Author(s): Curkendall SM, Thomas N, Bell KF, Juneau PL, Weiss AJ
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Abstract OBJECTIVE: Medical professionals are often challenged by lack of patient compliance with pharmaceutical treatments. Research has shown that patients with diabetes have one of the lowest medication adherence rates at 65\% to 85\%. Some causes have been identified in the literature, but the influence of type of medication is unknown. This study assessed the impact of a broad range of factors on medication adherence and persistence among adult patients with type 2 diabetes mellitus. METHODS: Patients were selected from the Truven Health MarketScan Research Databases of healthcare administrative claims (2009 through 2012), assigned to mutually exclusive cohorts based on initiation of saxagliptin (a dipeptidyl peptidase-4 [DPP-4] inhibitor), or a glucagon-like peptide 1 (GLP-1) receptor agonist (daily or twice daily formulation), sulfonylurea (SU), or thiazolidinedione (TZD), and screened for continuous enrollment 1 year before and after drug initiation. Adherence and persistence were measured using proportion of days covered and time to discontinuation, respectively. Multivariate models were used to examine the impact of study drug and demographic and clinical factors. RESULTS: Overall, 45.1\% of patients were adherent with their study drug over the 1 year follow-up period. Adherence was higher among patients who were male, older, or residing in non-Southern states. Adherence was better with mail-order use and lower levels of cost sharing. Patients taking a GLP-1 (OR = 0.40, 95\% CI = 0.37, 0.42), SU (OR = 0.49, 95\% CI = 0.46, 0.52), or TZD (OR = 0.54, 95\% CI = 0.51, 0.57) were less likely to be adherent compared with those taking saxagliptin. Results were mixed regarding the impact of comorbidities and polypharmacy on medication adherence. Influencing factors may be the type of comorbidity, overall health level, number of drugs, and complexity of the drug regimen. KEY LIMITATIONS: Adherence was measured using data for prescriptions dispensed and it is not known whether patients actually took the medications, hence adherence may be overestimated. Whether patients who discontinued the study drugs switched to other diabetes medications or discontinued treatment completely was not measured. CONCLUSION: Identified risk factors can guide medical professionals in their attempts to increase the likelihood of patient adherence to drug treatment regimens.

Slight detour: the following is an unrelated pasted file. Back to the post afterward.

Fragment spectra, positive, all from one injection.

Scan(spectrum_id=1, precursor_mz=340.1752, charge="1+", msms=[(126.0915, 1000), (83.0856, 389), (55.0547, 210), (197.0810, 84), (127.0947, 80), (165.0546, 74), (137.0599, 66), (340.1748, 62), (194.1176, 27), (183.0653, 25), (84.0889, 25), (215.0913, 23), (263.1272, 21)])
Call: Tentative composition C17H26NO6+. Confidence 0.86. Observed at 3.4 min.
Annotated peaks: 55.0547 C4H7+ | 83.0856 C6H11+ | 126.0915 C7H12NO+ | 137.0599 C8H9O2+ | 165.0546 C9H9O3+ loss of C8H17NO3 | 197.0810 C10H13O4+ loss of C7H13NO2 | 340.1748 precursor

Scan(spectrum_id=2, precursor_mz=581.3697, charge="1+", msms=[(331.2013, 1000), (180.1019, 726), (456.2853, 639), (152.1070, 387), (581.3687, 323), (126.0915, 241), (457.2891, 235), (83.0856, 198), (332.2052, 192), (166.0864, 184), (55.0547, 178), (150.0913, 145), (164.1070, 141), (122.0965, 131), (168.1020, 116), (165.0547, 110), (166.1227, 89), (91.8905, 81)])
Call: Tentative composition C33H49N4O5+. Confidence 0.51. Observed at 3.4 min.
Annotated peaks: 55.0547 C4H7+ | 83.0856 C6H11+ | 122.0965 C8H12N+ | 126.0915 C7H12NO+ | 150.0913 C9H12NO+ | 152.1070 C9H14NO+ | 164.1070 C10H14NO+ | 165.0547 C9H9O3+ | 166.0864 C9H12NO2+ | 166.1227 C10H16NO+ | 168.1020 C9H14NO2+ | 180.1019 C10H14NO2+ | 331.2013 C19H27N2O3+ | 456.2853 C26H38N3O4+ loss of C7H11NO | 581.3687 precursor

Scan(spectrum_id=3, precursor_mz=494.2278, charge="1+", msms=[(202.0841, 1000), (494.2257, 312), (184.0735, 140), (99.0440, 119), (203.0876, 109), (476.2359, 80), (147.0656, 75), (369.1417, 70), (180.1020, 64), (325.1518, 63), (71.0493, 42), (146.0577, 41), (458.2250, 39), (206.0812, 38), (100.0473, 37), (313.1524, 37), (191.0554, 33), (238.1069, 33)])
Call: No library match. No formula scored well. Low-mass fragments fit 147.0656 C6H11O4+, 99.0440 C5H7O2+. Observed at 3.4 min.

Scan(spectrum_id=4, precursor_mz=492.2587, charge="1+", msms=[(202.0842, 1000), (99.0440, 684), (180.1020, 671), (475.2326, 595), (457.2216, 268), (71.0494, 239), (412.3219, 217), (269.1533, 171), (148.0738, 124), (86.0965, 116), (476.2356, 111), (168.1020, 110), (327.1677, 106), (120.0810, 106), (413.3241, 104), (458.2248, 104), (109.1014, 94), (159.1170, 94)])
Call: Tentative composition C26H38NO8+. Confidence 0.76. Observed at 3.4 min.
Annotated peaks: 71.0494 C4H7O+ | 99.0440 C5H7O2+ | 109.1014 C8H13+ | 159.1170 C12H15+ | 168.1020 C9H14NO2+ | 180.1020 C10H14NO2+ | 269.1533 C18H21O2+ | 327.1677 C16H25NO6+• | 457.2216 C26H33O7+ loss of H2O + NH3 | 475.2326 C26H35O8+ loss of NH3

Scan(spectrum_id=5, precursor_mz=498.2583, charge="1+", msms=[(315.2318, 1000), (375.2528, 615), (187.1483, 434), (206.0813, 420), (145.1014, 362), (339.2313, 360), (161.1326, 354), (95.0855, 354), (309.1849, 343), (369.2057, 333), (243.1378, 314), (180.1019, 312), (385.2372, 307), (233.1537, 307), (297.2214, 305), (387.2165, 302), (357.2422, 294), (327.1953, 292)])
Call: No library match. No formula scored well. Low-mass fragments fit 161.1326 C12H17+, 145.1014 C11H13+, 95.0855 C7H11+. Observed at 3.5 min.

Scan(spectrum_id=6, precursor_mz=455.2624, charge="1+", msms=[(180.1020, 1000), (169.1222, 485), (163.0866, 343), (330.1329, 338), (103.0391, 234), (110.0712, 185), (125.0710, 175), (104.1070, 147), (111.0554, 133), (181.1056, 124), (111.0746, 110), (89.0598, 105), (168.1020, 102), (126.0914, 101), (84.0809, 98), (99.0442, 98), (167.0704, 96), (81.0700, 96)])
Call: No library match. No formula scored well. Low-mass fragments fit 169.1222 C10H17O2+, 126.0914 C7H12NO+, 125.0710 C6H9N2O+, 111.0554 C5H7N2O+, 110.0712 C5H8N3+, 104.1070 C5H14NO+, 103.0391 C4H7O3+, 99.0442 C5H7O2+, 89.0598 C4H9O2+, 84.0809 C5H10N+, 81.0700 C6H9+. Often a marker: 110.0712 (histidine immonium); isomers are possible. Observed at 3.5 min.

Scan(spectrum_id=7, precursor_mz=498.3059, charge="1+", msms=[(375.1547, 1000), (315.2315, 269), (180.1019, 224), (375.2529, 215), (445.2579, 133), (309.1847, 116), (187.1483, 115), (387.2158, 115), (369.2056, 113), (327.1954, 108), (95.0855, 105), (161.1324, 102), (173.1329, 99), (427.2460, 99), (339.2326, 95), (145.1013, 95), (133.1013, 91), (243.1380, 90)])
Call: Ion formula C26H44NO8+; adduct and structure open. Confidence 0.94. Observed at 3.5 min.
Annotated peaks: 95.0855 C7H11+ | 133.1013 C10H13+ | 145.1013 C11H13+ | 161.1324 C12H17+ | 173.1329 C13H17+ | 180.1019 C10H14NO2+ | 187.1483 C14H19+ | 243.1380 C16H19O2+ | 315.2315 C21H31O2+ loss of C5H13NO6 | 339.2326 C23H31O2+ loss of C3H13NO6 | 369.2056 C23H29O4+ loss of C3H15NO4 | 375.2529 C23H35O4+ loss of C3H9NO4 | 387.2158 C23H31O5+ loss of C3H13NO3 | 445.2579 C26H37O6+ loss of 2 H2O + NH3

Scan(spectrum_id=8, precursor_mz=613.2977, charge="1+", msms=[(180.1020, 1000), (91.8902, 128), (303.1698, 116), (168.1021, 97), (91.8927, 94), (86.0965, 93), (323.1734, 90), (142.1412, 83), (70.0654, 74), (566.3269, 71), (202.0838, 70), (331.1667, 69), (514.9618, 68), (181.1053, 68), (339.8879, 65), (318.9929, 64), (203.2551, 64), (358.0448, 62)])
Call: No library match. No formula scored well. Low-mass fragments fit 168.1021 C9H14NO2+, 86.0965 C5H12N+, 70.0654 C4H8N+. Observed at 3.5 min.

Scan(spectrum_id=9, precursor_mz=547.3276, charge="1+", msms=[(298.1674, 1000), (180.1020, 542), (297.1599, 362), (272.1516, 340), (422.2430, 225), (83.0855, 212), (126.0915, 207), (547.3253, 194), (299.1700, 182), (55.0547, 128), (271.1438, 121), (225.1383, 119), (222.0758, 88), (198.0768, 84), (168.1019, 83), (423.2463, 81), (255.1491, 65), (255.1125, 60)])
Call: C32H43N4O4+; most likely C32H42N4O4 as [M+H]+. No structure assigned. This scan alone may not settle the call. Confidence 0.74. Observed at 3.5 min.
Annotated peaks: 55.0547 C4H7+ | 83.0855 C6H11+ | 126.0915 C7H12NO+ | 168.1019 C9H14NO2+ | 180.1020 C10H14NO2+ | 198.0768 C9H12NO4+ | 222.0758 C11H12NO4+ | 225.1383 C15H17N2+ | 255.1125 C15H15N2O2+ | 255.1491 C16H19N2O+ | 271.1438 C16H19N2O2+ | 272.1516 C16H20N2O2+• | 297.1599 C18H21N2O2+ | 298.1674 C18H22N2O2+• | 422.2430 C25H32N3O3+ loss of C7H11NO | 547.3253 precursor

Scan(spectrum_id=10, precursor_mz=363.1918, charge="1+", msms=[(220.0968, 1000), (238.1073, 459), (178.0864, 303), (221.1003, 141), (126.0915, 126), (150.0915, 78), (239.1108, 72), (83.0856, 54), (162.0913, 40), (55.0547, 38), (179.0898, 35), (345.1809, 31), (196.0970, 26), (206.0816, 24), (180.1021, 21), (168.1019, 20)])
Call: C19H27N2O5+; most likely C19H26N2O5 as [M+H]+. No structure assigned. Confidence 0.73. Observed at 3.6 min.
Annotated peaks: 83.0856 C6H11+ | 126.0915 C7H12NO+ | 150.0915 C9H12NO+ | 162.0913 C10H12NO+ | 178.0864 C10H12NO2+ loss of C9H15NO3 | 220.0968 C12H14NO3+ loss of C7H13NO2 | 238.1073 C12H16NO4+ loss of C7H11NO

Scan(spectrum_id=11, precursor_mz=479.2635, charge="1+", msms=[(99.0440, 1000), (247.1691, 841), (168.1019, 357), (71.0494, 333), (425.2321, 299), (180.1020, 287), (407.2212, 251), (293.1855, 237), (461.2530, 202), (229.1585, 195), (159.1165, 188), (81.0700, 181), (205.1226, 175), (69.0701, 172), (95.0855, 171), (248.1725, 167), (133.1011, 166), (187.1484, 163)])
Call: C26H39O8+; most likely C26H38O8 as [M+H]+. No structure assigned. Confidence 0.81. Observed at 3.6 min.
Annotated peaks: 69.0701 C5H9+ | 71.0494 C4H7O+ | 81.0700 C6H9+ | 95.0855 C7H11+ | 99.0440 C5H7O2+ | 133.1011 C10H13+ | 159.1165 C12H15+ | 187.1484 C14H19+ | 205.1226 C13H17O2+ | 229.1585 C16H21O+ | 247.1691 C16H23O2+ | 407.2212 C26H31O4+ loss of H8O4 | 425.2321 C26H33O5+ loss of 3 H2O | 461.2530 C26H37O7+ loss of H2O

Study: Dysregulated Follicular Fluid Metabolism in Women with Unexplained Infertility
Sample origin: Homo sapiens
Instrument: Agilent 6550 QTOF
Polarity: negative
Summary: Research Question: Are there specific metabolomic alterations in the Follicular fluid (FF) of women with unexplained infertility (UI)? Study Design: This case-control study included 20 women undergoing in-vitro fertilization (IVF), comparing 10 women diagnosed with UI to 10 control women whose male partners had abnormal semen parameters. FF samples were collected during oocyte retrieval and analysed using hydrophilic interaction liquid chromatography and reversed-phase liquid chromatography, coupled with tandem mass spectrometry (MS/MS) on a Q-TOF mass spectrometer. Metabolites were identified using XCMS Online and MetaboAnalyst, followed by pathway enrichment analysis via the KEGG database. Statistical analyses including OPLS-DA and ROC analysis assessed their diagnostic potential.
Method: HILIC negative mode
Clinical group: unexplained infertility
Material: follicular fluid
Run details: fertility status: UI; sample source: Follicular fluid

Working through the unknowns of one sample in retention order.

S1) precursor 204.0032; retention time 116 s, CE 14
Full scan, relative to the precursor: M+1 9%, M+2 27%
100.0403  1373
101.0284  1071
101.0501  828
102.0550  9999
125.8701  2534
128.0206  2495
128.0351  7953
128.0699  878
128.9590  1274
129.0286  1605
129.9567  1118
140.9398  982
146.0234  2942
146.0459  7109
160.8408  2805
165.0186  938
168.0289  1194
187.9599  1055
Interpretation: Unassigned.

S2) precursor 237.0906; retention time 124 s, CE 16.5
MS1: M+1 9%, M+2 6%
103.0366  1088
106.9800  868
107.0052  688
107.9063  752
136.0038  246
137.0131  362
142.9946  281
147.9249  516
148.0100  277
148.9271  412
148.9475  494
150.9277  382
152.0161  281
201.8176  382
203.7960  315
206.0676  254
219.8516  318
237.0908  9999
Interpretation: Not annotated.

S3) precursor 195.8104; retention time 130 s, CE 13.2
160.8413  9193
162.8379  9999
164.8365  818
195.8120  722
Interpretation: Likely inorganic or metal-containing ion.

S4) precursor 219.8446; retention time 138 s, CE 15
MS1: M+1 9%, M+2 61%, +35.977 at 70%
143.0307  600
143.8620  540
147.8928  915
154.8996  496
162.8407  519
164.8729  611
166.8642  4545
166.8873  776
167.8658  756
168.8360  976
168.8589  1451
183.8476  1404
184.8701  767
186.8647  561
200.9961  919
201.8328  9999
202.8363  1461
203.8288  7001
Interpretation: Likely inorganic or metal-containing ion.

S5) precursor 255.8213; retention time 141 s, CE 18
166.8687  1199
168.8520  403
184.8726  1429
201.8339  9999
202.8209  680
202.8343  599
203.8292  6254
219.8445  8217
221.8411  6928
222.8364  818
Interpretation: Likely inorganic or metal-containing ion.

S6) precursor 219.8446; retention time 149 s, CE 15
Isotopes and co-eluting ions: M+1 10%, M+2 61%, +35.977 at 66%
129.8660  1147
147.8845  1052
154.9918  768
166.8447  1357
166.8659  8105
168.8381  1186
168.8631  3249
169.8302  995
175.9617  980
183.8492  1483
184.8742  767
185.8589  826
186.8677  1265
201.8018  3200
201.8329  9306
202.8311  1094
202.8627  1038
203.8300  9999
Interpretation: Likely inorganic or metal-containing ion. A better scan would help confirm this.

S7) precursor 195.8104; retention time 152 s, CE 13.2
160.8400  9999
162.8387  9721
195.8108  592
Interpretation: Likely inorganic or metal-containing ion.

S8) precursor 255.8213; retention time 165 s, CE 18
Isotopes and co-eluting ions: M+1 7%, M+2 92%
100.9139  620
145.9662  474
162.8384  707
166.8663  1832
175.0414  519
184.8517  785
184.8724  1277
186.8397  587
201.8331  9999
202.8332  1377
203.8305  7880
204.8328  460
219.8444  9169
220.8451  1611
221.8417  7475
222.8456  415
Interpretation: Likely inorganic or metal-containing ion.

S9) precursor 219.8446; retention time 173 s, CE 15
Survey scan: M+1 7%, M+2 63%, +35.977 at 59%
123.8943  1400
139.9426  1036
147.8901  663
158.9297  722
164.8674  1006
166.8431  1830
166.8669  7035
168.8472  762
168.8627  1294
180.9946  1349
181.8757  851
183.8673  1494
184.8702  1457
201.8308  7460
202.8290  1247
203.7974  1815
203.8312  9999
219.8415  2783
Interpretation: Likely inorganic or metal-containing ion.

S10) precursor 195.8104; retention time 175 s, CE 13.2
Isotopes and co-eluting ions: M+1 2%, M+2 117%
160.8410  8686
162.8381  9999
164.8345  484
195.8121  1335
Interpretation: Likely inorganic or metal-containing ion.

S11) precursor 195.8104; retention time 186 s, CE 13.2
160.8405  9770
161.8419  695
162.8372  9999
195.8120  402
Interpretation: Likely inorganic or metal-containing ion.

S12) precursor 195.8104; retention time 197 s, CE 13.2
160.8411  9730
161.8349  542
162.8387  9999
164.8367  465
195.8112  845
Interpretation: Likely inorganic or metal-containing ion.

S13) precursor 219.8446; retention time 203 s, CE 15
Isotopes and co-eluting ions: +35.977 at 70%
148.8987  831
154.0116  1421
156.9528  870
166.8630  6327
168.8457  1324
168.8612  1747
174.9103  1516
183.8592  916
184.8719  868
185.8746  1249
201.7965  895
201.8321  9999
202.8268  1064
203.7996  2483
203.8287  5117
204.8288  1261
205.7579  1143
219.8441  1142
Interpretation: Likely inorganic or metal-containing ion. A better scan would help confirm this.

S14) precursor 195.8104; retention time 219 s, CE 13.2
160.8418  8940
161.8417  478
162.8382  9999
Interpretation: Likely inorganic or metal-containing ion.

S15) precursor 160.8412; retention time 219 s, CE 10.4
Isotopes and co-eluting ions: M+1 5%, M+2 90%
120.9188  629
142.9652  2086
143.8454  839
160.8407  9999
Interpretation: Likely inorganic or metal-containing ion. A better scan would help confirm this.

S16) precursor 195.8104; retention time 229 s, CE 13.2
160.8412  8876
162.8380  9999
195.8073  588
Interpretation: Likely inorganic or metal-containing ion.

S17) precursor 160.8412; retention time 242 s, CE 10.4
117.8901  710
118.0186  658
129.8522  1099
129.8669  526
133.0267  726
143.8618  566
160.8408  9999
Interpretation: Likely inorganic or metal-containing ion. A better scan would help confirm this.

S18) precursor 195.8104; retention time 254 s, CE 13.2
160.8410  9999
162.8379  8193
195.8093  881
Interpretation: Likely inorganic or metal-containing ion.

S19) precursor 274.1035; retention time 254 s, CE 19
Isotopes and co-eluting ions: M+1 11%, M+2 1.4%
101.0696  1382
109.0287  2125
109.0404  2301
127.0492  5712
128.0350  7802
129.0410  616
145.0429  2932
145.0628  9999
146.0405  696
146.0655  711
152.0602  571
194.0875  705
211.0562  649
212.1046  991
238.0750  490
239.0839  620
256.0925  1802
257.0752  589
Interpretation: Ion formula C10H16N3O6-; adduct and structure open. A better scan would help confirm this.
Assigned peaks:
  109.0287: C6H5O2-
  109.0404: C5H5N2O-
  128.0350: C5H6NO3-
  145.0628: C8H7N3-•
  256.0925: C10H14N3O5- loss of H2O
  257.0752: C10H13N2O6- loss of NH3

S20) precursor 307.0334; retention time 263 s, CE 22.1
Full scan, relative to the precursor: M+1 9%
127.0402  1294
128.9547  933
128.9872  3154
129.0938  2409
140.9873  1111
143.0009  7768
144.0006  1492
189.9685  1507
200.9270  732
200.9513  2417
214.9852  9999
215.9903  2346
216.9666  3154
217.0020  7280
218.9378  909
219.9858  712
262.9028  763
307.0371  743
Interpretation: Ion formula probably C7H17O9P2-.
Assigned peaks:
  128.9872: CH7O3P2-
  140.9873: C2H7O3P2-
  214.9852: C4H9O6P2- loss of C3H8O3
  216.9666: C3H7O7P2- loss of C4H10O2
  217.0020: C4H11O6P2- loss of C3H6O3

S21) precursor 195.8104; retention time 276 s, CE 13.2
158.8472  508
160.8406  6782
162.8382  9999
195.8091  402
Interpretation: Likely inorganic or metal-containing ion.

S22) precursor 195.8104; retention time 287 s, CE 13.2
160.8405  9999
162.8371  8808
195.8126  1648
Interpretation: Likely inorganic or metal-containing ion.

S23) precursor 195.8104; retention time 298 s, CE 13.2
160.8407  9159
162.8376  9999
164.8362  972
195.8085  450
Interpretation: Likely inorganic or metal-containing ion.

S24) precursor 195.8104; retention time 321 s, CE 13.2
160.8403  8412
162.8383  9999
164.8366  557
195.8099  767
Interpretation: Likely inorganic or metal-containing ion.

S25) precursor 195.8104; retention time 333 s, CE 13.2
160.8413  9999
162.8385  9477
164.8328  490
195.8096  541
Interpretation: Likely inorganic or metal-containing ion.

This article was published in Curr Med Res Opin
and referenced in Advances in Pharmacoepidemiology and Drug Safety